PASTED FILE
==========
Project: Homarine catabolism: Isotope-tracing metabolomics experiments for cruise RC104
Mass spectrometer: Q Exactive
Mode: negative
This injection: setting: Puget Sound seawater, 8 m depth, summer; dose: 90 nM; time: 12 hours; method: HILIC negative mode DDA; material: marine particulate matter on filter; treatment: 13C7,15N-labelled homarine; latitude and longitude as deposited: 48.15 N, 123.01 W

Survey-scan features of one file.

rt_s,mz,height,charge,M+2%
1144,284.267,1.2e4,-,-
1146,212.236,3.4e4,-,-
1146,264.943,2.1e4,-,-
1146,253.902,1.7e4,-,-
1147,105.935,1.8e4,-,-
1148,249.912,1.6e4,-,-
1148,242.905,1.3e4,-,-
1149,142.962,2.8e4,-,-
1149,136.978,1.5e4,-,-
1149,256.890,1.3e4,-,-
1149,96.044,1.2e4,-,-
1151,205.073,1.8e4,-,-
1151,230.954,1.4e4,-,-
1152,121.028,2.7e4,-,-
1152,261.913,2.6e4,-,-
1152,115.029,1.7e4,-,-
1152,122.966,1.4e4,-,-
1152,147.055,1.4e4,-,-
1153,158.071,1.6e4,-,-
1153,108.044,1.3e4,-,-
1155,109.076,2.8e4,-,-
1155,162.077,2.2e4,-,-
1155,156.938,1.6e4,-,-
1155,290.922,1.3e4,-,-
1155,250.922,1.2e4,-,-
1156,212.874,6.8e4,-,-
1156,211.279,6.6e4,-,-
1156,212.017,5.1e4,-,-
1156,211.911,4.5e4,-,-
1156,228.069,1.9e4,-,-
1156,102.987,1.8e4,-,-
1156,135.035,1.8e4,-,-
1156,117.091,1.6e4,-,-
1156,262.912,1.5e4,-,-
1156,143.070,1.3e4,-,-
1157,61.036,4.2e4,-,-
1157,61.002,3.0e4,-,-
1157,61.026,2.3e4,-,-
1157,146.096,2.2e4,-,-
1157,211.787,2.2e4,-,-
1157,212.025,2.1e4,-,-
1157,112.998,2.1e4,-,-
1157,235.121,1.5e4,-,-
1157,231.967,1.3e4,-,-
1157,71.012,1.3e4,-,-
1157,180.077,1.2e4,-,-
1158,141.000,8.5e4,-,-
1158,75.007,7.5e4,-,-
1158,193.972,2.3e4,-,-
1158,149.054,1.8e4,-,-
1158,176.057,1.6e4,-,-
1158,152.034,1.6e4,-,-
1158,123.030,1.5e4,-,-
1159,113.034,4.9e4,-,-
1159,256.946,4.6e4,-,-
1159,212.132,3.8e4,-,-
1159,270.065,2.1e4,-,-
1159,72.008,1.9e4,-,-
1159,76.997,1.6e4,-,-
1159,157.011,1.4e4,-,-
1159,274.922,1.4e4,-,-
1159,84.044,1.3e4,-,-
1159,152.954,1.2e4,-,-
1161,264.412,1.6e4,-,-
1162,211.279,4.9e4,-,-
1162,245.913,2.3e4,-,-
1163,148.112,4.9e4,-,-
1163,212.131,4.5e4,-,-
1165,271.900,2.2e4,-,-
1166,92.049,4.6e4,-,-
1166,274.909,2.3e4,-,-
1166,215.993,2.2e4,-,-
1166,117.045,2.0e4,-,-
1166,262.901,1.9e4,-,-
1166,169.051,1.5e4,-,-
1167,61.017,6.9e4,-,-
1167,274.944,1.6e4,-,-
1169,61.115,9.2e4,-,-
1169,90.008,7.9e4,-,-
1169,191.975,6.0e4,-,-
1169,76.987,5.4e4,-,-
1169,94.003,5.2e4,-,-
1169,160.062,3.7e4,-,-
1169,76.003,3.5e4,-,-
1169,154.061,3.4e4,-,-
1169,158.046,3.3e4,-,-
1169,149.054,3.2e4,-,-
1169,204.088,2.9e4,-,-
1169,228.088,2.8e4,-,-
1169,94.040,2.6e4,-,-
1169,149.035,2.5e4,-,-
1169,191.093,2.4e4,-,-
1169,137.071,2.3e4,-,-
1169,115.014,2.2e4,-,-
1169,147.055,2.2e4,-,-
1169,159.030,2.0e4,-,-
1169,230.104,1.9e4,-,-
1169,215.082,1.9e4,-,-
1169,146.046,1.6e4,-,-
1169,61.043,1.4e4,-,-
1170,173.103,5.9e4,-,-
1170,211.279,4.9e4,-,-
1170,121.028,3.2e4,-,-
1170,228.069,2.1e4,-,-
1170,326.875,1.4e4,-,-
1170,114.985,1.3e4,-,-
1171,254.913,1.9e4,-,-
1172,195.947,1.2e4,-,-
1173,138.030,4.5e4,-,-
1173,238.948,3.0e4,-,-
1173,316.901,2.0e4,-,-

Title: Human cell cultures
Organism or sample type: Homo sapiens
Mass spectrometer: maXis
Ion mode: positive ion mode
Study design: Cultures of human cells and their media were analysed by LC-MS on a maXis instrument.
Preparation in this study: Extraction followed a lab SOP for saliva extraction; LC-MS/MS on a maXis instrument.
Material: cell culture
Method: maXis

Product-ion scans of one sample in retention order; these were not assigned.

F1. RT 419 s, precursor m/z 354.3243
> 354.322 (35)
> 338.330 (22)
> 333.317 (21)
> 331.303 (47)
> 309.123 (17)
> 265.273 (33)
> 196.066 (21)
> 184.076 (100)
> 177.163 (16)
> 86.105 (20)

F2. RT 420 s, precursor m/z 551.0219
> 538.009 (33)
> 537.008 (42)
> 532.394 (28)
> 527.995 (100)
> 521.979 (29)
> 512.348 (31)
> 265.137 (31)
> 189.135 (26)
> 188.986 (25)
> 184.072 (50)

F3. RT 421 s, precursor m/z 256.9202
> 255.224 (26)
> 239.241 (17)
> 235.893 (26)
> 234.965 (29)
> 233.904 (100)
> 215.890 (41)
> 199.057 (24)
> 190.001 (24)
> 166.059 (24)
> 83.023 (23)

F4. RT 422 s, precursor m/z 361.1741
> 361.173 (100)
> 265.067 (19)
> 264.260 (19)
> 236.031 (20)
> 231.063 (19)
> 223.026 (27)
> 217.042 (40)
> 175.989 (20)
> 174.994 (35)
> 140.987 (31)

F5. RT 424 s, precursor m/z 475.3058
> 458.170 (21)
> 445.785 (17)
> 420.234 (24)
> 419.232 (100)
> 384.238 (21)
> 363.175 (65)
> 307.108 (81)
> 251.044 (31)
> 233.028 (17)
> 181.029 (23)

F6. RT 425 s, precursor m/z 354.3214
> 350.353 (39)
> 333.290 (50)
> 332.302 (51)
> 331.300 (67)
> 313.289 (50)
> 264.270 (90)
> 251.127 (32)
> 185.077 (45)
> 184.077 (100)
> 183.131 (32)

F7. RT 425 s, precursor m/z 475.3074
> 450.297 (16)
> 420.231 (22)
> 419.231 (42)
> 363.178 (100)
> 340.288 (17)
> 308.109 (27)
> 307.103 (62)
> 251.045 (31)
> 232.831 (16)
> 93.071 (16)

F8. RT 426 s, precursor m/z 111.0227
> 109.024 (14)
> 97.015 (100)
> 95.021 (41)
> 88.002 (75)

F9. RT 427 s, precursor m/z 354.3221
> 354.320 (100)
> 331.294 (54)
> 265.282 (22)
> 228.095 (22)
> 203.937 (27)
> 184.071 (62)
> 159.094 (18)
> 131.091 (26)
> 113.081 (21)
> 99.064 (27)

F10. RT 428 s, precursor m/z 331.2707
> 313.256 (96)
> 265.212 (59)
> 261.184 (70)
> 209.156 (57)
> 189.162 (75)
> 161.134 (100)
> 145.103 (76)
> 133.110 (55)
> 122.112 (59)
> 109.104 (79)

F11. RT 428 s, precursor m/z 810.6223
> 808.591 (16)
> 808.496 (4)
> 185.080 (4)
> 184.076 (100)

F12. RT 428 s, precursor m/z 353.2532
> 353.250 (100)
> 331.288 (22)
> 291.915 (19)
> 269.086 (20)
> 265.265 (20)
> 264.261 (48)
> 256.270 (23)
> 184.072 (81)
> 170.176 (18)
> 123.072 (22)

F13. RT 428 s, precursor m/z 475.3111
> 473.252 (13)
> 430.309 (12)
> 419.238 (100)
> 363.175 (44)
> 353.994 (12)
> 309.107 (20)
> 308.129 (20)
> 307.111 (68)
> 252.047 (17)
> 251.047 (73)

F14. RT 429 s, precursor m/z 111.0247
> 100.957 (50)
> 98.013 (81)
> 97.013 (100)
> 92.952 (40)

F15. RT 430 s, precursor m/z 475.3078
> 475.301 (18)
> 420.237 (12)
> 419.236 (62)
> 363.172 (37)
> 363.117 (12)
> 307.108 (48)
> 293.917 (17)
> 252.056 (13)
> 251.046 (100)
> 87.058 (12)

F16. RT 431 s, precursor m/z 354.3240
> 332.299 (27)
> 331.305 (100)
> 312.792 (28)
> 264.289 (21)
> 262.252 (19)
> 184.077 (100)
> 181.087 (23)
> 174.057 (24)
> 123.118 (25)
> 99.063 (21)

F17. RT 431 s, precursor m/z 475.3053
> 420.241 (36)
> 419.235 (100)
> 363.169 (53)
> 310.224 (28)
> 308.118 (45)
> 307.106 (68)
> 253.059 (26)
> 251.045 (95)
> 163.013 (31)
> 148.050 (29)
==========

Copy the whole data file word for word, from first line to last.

Project: Homarine catabolism: Isotope-tracing metabolomics experiments for cruise RC104
Mass spectrometer: Q Exactive
Mode: negative
This injection: setting: Puget Sound seawater, 8 m depth, summer; dose: 90 nM; time: 12 hours; method: HILIC negative mode DDA; material: marine particulate matter on filter; treatment: 13C7,15N-labelled homarine; latitude and longitude as deposited: 48.15 N, 123.01 W

Survey-scan features of one file.

rt_s,mz,height,charge,M+2%
1144,284.267,1.2e4,-,-
1146,212.236,3.4e4,-,-
1146,264.943,2.1e4,-,-
1146,253.902,1.7e4,-,-
1147,105.935,1.8e4,-,-
1148,249.912,1.6e4,-,-
1148,242.905,1.3e4,-,-
1149,142.962,2.8e4,-,-
1149,136.978,1.5e4,-,-
1149,256.890,1.3e4,-,-
1149,96.044,1.2e4,-,-
1151,205.073,1.8e4,-,-
1151,230.954,1.4e4,-,-
1152,121.028,2.7e4,-,-
1152,261.913,2.6e4,-,-
1152,115.029,1.7e4,-,-
1152,122.966,1.4e4,-,-
1152,147.055,1.4e4,-,-
1153,158.071,1.6e4,-,-
1153,108.044,1.3e4,-,-
1155,109.076,2.8e4,-,-
1155,162.077,2.2e4,-,-
1155,156.938,1.6e4,-,-
1155,290.922,1.3e4,-,-
1155,250.922,1.2e4,-,-
1156,212.874,6.8e4,-,-
1156,211.279,6.6e4,-,-
1156,212.017,5.1e4,-,-
1156,211.911,4.5e4,-,-
1156,228.069,1.9e4,-,-
1156,102.987,1.8e4,-,-
1156,135.035,1.8e4,-,-
1156,117.091,1.6e4,-,-
1156,262.912,1.5e4,-,-
1156,143.070,1.3e4,-,-
1157,61.036,4.2e4,-,-
1157,61.002,3.0e4,-,-
1157,61.026,2.3e4,-,-
1157,146.096,2.2e4,-,-
1157,211.787,2.2e4,-,-
1157,212.025,2.1e4,-,-
1157,112.998,2.1e4,-,-
1157,235.121,1.5e4,-,-
1157,231.967,1.3e4,-,-
1157,71.012,1.3e4,-,-
1157,180.077,1.2e4,-,-
1158,141.000,8.5e4,-,-
1158,75.007,7.5e4,-,-
1158,193.972,2.3e4,-,-
1158,149.054,1.8e4,-,-
1158,176.057,1.6e4,-,-
1158,152.034,1.6e4,-,-
1158,123.030,1.5e4,-,-
1159,113.034,4.9e4,-,-
1159,256.946,4.6e4,-,-
1159,212.132,3.8e4,-,-
1159,270.065,2.1e4,-,-
1159,72.008,1.9e4,-,-
1159,76.997,1.6e4,-,-
1159,157.011,1.4e4,-,-
1159,274.922,1.4e4,-,-
1159,84.044,1.3e4,-,-
1159,152.954,1.2e4,-,-
1161,264.412,1.6e4,-,-
1162,211.279,4.9e4,-,-
1162,245.913,2.3e4,-,-
1163,148.112,4.9e4,-,-
1163,212.131,4.5e4,-,-
1165,271.900,2.2e4,-,-
1166,92.049,4.6e4,-,-
1166,274.909,2.3e4,-,-
1166,215.993,2.2e4,-,-
1166,117.045,2.0e4,-,-
1166,262.901,1.9e4,-,-
1166,169.051,1.5e4,-,-
1167,61.017,6.9e4,-,-
1167,274.944,1.6e4,-,-
1169,61.115,9.2e4,-,-
1169,90.008,7.9e4,-,-
1169,191.975,6.0e4,-,-
1169,76.987,5.4e4,-,-
1169,94.003,5.2e4,-,-
1169,160.062,3.7e4,-,-
1169,76.003,3.5e4,-,-
1169,154.061,3.4e4,-,-
1169,158.046,3.3e4,-,-
1169,149.054,3.2e4,-,-
1169,204.088,2.9e4,-,-
1169,228.088,2.8e4,-,-
1169,94.040,2.6e4,-,-
1169,149.035,2.5e4,-,-
1169,191.093,2.4e4,-,-
1169,137.071,2.3e4,-,-
1169,115.014,2.2e4,-,-
1169,147.055,2.2e4,-,-
1169,159.030,2.0e4,-,-
1169,230.104,1.9e4,-,-
1169,215.082,1.9e4,-,-
1169,146.046,1.6e4,-,-
1169,61.043,1.4e4,-,-
1170,173.103,5.9e4,-,-
1170,211.279,4.9e4,-,-
1170,121.028,3.2e4,-,-
1170,228.069,2.1e4,-,-
1170,326.875,1.4e4,-,-
1170,114.985,1.3e4,-,-
1171,254.913,1.9e4,-,-
1172,195.947,1.2e4,-,-
1173,138.030,4.5e4,-,-
1173,238.948,3.0e4,-,-
1173,316.901,2.0e4,-,-

Title: Human cell cultures
Organism or sample type: Homo sapiens
Mass spectrometer: maXis
Ion mode: positive ion mode
Study design: Cultures of human cells and their media were analysed by LC-MS on a maXis instrument.
Preparation in this study: Extraction followed a lab SOP for saliva extraction; LC-MS/MS on a maXis instrument.
Material: cell culture
Method: maXis

Product-ion scans of one sample in retention order; these were not assigned.

F1. RT 419 s, precursor m/z 354.3243
> 354.322 (35)
> 338.330 (22)
> 333.317 (21)
> 331.303 (47)
> 309.123 (17)
> 265.273 (33)
> 196.066 (21)
> 184.076 (100)
> 177.163 (16)
> 86.105 (20)

F2. RT 420 s, precursor m/z 551.0219
> 538.009 (33)
> 537.008 (42)
> 532.394 (28)
> 527.995 (100)
> 521.979 (29)
> 512.348 (31)
> 265.137 (31)
> 189.135 (26)
> 188.986 (25)
> 184.072 (50)

F3. RT 421 s, precursor m/z 256.9202
> 255.224 (26)
> 239.241 (17)
> 235.893 (26)
> 234.965 (29)
> 233.904 (100)
> 215.890 (41)
> 199.057 (24)
> 190.001 (24)
> 166.059 (24)
> 83.023 (23)

F4. RT 422 s, precursor m/z 361.1741
> 361.173 (100)
> 265.067 (19)
> 264.260 (19)
> 236.031 (20)
> 231.063 (19)
> 223.026 (27)
> 217.042 (40)
> 175.989 (20)
> 174.994 (35)
> 140.987 (31)

F5. RT 424 s, precursor m/z 475.3058
> 458.170 (21)
> 445.785 (17)
> 420.234 (24)
> 419.232 (100)
> 384.238 (21)
> 363.175 (65)
> 307.108 (81)
> 251.044 (31)
> 233.028 (17)
> 181.029 (23)

F6. RT 425 s, precursor m/z 354.3214
> 350.353 (39)
> 333.290 (50)
> 332.302 (51)
> 331.300 (67)
> 313.289 (50)
> 264.270 (90)
> 251.127 (32)
> 185.077 (45)
> 184.077 (100)
> 183.131 (32)

F7. RT 425 s, precursor m/z 475.3074
> 450.297 (16)
> 420.231 (22)
> 419.231 (42)
> 363.178 (100)
> 340.288 (17)
> 308.109 (27)
> 307.103 (62)
> 251.045 (31)
> 232.831 (16)
> 93.071 (16)

F8. RT 426 s, precursor m/z 111.0227
> 109.024 (14)
> 97.015 (100)
> 95.021 (41)
> 88.002 (75)

F9. RT 427 s, precursor m/z 354.3221
> 354.320 (100)
> 331.294 (54)
> 265.282 (22)
> 228.095 (22)
> 203.937 (27)
> 184.071 (62)
> 159.094 (18)
> 131.091 (26)
> 113.081 (21)
> 99.064 (27)

F10. RT 428 s, precursor m/z 331.2707
> 313.256 (96)
> 265.212 (59)
> 261.184 (70)
> 209.156 (57)
> 189.162 (75)
> 161.134 (100)
> 145.103 (76)
> 133.110 (55)
> 122.112 (59)
> 109.104 (79)

F11. RT 428 s, precursor m/z 810.6223
> 808.591 (16)
> 808.496 (4)
> 185.080 (4)
> 184.076 (100)

F12. RT 428 s, precursor m/z 353.2532
> 353.250 (100)
> 331.288 (22)
> 291.915 (19)
> 269.086 (20)
> 265.265 (20)
> 264.261 (48)
> 256.270 (23)
> 184.072 (81)
> 170.176 (18)
> 123.072 (22)

F13. RT 428 s, precursor m/z 475.3111
> 473.252 (13)
> 430.309 (12)
> 419.238 (100)
> 363.175 (44)
> 353.994 (12)
> 309.107 (20)
> 308.129 (20)
> 307.111 (68)
> 252.047 (17)
> 251.047 (73)

F14. RT 429 s, precursor m/z 111.0247
> 100.957 (50)
> 98.013 (81)
> 97.013 (100)
> 92.952 (40)

F15. RT 430 s, precursor m/z 475.3078
> 475.301 (18)
> 420.237 (12)
> 419.236 (62)
> 363.172 (37)
> 363.117 (12)
> 307.108 (48)
> 293.917 (17)
> 252.056 (13)
> 251.046 (100)
> 87.058 (12)

F16. RT 431 s, precursor m/z 354.3240
> 332.299 (27)
> 331.305 (100)
> 312.792 (28)
> 264.289 (21)
> 262.252 (19)
> 184.077 (100)
> 181.087 (23)
> 174.057 (24)
> 123.118 (25)
> 99.063 (21)

F17. RT 431 s, precursor m/z 475.3053
> 420.241 (36)
> 419.235 (100)
> 363.169 (53)
> 310.224 (28)
> 308.118 (45)
> 307.106 (68)
> 253.059 (26)
> 251.045 (95)
> 163.013 (31)
> 148.050 (29)